Isn't this a Platform vs. Pinpoint thing?

Platformers generally can rotate more because separation of the feet (width wise) gives them more stability when rotated.

Pinpointers generally have their feet in line with direction of travel and use the step-in to help wind from the bottom up, so need less shoulder turn to achieve similar levels of torque in the core.
 

Curious

Legend
Isn't this a Platform vs. Pinpoint thing?

Platformers generally can rotate more because separation of the feet (width wise) gives them more stability when rotated.

Pinpointers generally have their feet in line with direction of travel and use the step-in to help wind from the bottom up, so need less shoulder turn to achieve similar levels of torque in the core.
Do you see any difference between how Kyrgios coils and how this guy coils?

 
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Dragy

Legend
I'm puzzled how you can claim no torso rotation. Here are frames at trophy and at contact. You see his chest at trophy and his back at contact. You see his hip sideways at trophy and his butt at contact. Yes he doesn't coil as much in prep, and he starts uncoiling faster than some other servers, with Sampras being extreme opposite. So what?
 

Curious

Legend
I'm puzzled how you can claim no torso rotation. Here are frames at trophy and at contact. You see his chest at trophy and his back at contact. You see his hip sideways at trophy and his butt at contact. Yes he doesn't coil as much in prep, and he starts uncoiling faster than some other servers, with Sampras being extreme opposite. So what?
What you’re missing is most of that is coming from his shoulder over shoulder rotation aka cartwheeling. Nick has very little long axis torso coil if any. That’s the point in this thread.
 

Return_Ace

Hall of Fame
Do you see any difference between how Kyrgios coils and how this guy coils?

Yes, look at their feet starting positions in terms of width across the baseline.

Safin has a pre-step which puts him even wider, giving him an almost Platform like start, which gives him the stability to rotate pre-pinpoint.

You'll then notice that Safin's back foot travels more towards the netpost (across the court left-to-right), whereas Kyrgios is more of a step towards the court with his back foot travelling more into the court (in terms of relative direction).

All it means is that Safin prefers to generate more of his power through rotation, and less through momentum/drive into the court, whereas Kyrgios flips it the other way. Note, I'm not saying that either one doesn't do the other, just that whereas maybe Safin is split 60/40 rotation/drive, Kyrgios is 40/60 instead (numbers purely hypothetical).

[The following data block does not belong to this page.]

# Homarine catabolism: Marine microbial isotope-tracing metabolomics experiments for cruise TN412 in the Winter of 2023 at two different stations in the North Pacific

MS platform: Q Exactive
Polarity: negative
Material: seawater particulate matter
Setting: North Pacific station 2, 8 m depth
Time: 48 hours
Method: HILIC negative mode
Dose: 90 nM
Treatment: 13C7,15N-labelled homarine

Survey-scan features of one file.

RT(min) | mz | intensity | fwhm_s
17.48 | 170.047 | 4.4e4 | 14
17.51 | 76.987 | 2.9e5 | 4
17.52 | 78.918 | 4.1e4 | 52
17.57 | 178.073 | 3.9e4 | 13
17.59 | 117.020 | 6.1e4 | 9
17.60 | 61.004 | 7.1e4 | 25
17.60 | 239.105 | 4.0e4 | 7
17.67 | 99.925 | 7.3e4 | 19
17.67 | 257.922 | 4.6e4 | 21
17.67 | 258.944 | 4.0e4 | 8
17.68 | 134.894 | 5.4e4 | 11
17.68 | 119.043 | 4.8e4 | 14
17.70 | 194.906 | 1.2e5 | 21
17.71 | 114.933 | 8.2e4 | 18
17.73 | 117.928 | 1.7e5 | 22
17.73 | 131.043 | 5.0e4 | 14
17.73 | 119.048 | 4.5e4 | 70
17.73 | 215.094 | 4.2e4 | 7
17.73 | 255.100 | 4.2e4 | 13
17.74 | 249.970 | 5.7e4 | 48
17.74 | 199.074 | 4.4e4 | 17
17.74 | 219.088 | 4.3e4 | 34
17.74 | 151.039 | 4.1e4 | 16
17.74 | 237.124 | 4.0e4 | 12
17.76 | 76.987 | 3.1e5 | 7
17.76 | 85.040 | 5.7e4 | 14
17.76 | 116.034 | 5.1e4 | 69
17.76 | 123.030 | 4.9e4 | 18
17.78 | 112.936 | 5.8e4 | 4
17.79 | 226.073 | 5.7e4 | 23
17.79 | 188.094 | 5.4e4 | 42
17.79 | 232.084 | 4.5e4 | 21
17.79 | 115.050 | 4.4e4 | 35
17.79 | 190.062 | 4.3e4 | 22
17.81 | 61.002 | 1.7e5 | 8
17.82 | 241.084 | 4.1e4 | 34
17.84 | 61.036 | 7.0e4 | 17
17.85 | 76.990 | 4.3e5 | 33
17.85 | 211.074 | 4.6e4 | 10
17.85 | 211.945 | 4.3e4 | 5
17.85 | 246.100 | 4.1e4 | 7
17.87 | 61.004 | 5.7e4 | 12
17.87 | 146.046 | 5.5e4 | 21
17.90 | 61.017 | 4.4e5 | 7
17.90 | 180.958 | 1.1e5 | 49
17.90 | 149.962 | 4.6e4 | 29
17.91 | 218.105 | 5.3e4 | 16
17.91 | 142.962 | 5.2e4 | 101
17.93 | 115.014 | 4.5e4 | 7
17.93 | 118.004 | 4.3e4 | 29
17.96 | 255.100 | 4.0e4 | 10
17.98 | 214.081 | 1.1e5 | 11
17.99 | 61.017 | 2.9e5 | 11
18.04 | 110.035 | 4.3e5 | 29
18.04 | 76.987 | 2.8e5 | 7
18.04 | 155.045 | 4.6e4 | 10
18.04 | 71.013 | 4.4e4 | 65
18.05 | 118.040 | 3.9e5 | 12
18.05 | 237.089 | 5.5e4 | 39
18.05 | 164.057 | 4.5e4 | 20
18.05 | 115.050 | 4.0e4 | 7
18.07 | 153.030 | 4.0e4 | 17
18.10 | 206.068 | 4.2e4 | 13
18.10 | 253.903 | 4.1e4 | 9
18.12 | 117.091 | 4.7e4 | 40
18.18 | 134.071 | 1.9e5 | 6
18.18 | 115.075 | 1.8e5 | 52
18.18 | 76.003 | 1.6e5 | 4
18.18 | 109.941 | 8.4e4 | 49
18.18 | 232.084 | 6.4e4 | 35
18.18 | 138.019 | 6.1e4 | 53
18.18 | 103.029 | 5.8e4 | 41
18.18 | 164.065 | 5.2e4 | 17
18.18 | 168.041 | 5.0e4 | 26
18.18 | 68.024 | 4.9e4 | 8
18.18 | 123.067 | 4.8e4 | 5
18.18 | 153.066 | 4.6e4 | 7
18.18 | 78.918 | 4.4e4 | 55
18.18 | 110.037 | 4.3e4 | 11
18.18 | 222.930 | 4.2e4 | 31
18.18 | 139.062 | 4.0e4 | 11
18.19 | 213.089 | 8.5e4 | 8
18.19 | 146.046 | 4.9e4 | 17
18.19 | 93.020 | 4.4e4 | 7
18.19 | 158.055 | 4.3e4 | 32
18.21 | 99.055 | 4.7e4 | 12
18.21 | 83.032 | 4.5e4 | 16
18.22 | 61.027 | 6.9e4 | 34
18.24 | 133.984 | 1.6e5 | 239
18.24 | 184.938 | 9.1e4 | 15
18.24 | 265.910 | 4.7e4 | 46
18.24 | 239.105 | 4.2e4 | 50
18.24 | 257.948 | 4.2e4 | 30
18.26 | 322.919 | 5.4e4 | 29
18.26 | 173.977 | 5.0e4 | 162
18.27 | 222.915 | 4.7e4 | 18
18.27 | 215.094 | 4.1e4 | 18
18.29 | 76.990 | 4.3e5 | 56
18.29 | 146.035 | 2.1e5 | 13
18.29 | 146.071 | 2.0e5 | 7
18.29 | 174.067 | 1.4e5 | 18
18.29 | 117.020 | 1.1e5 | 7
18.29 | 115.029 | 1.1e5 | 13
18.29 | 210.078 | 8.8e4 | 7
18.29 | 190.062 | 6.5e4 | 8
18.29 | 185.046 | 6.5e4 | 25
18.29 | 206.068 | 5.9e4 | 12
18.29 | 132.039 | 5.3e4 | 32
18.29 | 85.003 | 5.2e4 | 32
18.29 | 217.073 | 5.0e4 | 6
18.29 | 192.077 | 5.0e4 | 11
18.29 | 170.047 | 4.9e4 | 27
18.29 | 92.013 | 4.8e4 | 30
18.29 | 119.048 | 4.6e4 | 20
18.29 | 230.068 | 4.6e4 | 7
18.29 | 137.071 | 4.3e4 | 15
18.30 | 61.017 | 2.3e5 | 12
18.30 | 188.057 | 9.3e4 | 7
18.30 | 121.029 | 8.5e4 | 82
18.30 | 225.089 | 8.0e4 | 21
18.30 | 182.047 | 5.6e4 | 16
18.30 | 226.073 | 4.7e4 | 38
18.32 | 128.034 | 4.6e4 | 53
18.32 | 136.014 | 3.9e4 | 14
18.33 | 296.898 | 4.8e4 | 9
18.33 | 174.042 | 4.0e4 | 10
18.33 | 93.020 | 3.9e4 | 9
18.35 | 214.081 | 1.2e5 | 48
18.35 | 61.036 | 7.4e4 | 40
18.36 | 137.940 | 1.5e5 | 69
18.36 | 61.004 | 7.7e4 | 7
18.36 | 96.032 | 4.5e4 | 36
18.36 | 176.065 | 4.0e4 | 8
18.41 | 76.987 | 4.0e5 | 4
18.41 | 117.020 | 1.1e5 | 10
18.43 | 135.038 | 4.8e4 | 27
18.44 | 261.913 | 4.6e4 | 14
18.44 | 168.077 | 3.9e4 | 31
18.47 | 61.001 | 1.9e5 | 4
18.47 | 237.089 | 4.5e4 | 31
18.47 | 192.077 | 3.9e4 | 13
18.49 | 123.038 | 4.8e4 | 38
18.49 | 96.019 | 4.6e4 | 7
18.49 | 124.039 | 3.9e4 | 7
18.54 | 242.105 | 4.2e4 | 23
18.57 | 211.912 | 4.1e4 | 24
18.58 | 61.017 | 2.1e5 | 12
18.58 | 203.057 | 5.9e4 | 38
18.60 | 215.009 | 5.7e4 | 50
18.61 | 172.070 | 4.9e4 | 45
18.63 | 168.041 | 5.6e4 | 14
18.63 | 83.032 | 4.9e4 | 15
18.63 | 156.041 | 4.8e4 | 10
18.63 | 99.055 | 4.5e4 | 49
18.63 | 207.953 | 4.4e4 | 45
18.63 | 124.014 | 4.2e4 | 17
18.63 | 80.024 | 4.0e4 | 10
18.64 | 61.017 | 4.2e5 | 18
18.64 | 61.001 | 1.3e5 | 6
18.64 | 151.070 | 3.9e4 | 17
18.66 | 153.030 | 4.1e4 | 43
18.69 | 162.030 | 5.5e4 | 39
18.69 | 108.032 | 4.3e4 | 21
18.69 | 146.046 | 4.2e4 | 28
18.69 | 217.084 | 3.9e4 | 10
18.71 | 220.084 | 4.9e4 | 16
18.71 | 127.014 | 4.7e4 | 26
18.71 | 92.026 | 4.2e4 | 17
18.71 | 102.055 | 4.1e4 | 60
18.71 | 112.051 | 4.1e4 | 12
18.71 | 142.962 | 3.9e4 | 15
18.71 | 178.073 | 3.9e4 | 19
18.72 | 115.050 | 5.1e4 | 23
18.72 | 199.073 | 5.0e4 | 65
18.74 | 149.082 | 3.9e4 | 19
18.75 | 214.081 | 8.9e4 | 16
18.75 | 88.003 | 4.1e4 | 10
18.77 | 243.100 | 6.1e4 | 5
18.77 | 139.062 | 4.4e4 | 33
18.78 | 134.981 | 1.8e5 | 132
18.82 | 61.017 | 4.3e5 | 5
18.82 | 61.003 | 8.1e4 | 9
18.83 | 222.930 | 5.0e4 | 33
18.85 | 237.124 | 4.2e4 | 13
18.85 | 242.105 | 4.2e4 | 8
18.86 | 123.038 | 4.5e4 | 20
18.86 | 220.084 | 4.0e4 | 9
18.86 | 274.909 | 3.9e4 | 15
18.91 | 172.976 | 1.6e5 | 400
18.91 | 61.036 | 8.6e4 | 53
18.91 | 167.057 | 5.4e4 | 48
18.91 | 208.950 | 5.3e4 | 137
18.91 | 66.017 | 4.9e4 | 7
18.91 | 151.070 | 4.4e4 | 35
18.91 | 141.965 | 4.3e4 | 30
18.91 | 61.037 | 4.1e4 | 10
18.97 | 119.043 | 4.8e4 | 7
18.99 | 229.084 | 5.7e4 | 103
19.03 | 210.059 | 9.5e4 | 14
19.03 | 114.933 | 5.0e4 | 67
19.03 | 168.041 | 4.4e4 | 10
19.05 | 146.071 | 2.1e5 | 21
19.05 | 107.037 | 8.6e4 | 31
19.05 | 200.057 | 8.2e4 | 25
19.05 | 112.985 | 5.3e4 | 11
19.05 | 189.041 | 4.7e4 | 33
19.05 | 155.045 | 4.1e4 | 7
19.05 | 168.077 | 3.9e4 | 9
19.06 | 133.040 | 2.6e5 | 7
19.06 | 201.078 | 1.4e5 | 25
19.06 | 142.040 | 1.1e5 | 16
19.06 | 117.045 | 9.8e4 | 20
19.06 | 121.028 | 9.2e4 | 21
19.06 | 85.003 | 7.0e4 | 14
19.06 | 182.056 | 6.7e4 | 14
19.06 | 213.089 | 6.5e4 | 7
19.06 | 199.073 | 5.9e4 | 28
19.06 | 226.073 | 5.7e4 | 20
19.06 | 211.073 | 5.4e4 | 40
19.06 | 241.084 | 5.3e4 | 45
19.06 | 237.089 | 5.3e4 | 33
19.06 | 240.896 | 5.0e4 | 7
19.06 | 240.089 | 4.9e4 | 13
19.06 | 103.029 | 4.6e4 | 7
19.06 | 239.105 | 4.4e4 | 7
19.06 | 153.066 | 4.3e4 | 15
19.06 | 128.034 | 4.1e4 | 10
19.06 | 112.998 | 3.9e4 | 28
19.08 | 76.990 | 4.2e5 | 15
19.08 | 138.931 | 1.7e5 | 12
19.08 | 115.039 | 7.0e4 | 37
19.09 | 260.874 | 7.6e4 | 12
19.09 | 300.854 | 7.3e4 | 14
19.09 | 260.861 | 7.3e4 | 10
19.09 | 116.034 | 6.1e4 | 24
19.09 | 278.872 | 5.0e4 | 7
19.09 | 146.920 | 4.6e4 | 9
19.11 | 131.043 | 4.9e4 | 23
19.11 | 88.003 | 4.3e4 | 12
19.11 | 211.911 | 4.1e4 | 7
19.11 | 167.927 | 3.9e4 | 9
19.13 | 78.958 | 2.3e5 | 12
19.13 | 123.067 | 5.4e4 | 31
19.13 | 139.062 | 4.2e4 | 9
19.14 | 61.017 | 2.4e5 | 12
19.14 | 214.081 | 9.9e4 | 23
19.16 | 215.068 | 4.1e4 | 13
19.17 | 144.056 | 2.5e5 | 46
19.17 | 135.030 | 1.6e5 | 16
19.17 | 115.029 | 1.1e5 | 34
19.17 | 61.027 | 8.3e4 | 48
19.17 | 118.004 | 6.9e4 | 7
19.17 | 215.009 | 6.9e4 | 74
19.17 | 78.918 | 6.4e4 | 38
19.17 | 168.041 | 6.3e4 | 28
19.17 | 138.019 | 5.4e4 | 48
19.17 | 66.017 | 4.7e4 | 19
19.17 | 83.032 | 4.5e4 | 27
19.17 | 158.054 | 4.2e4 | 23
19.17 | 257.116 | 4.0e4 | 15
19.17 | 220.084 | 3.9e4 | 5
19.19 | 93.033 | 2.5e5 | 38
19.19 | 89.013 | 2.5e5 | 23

Curious

Legend
Yes, look at their feet starting positions in terms of width across the baseline.

Safin has a pre-step which puts him even wider, giving him an almost Platform like start, which gives him the stability to rotate pre-pinpoint.

You'll then notice that Safin's back foot travels more towards the netpost (across the court left-to-right), whereas Kyrgios is more of a step towards the court with his back foot travelling more into the court (in terms of relative direction).

All it means is that Safin prefers to generate more of his power through rotation, and less through momentum/drive into the court, whereas Kyrgios flips it the other way. Note, I'm not saying that either one doesn't do the other, just that whereas maybe Safin is split 60/40 rotation/drive, Kyrgios is 40/60 instead (numbers purely hypothetical).
All I’m saying is Nick doesn’t use much long axis rotation at all. It’s mostly shoulder over shoulder motion. Of course this is the perfect use of long axis torso coil/uncoil.


 

Return_Ace

Hall of Fame
All I’m saying is Nick doesn’t use much long axis rotation at all. It’s mostly shoulder over shoulder motion. Of course this is the perfect use of long axis torso coil/uncoil.


Yes, but i don't understand what myths you're saying that Nick is an example of dispelling.

If it's that he doesn't rotate, that's untrue, it's just that the pinpoint stance, in the way that he uses it, doesn't require much shoulder rotation, because his hips are counter wound in the opposite direction.

It's not so much about rotation as it is how much torque you can store up in your core.

Also, don't forget that we're also trying to analyse the technique of not just Pro's, but the Elite of the Elite, who have years more flexibility and strength build up than anyone else playing. Sampras, Federer, McEnroe etc. don't rotate like that just because they can get into that position, they do it because they're flexible and strong enough to maintain their strength in that position. It's fine trying to emulate what they're doing, but understanding why they do it and why they're able to do it is more important.
 

Dragy

Legend
What you’re missing is most of that is coming from his shoulder over shoulder rotation aka cartwheeling. Nick has very little long axis torso coil if any. That’s the point in this thread.
Cmon man, you cannot turn from chest facing one side to chest facing other side without rotating around the spine as an axis. Well you can turn upside-down with a somersault motion, but that would be 180 degree, not 90. Cartwheeling keeps your chest facing same side.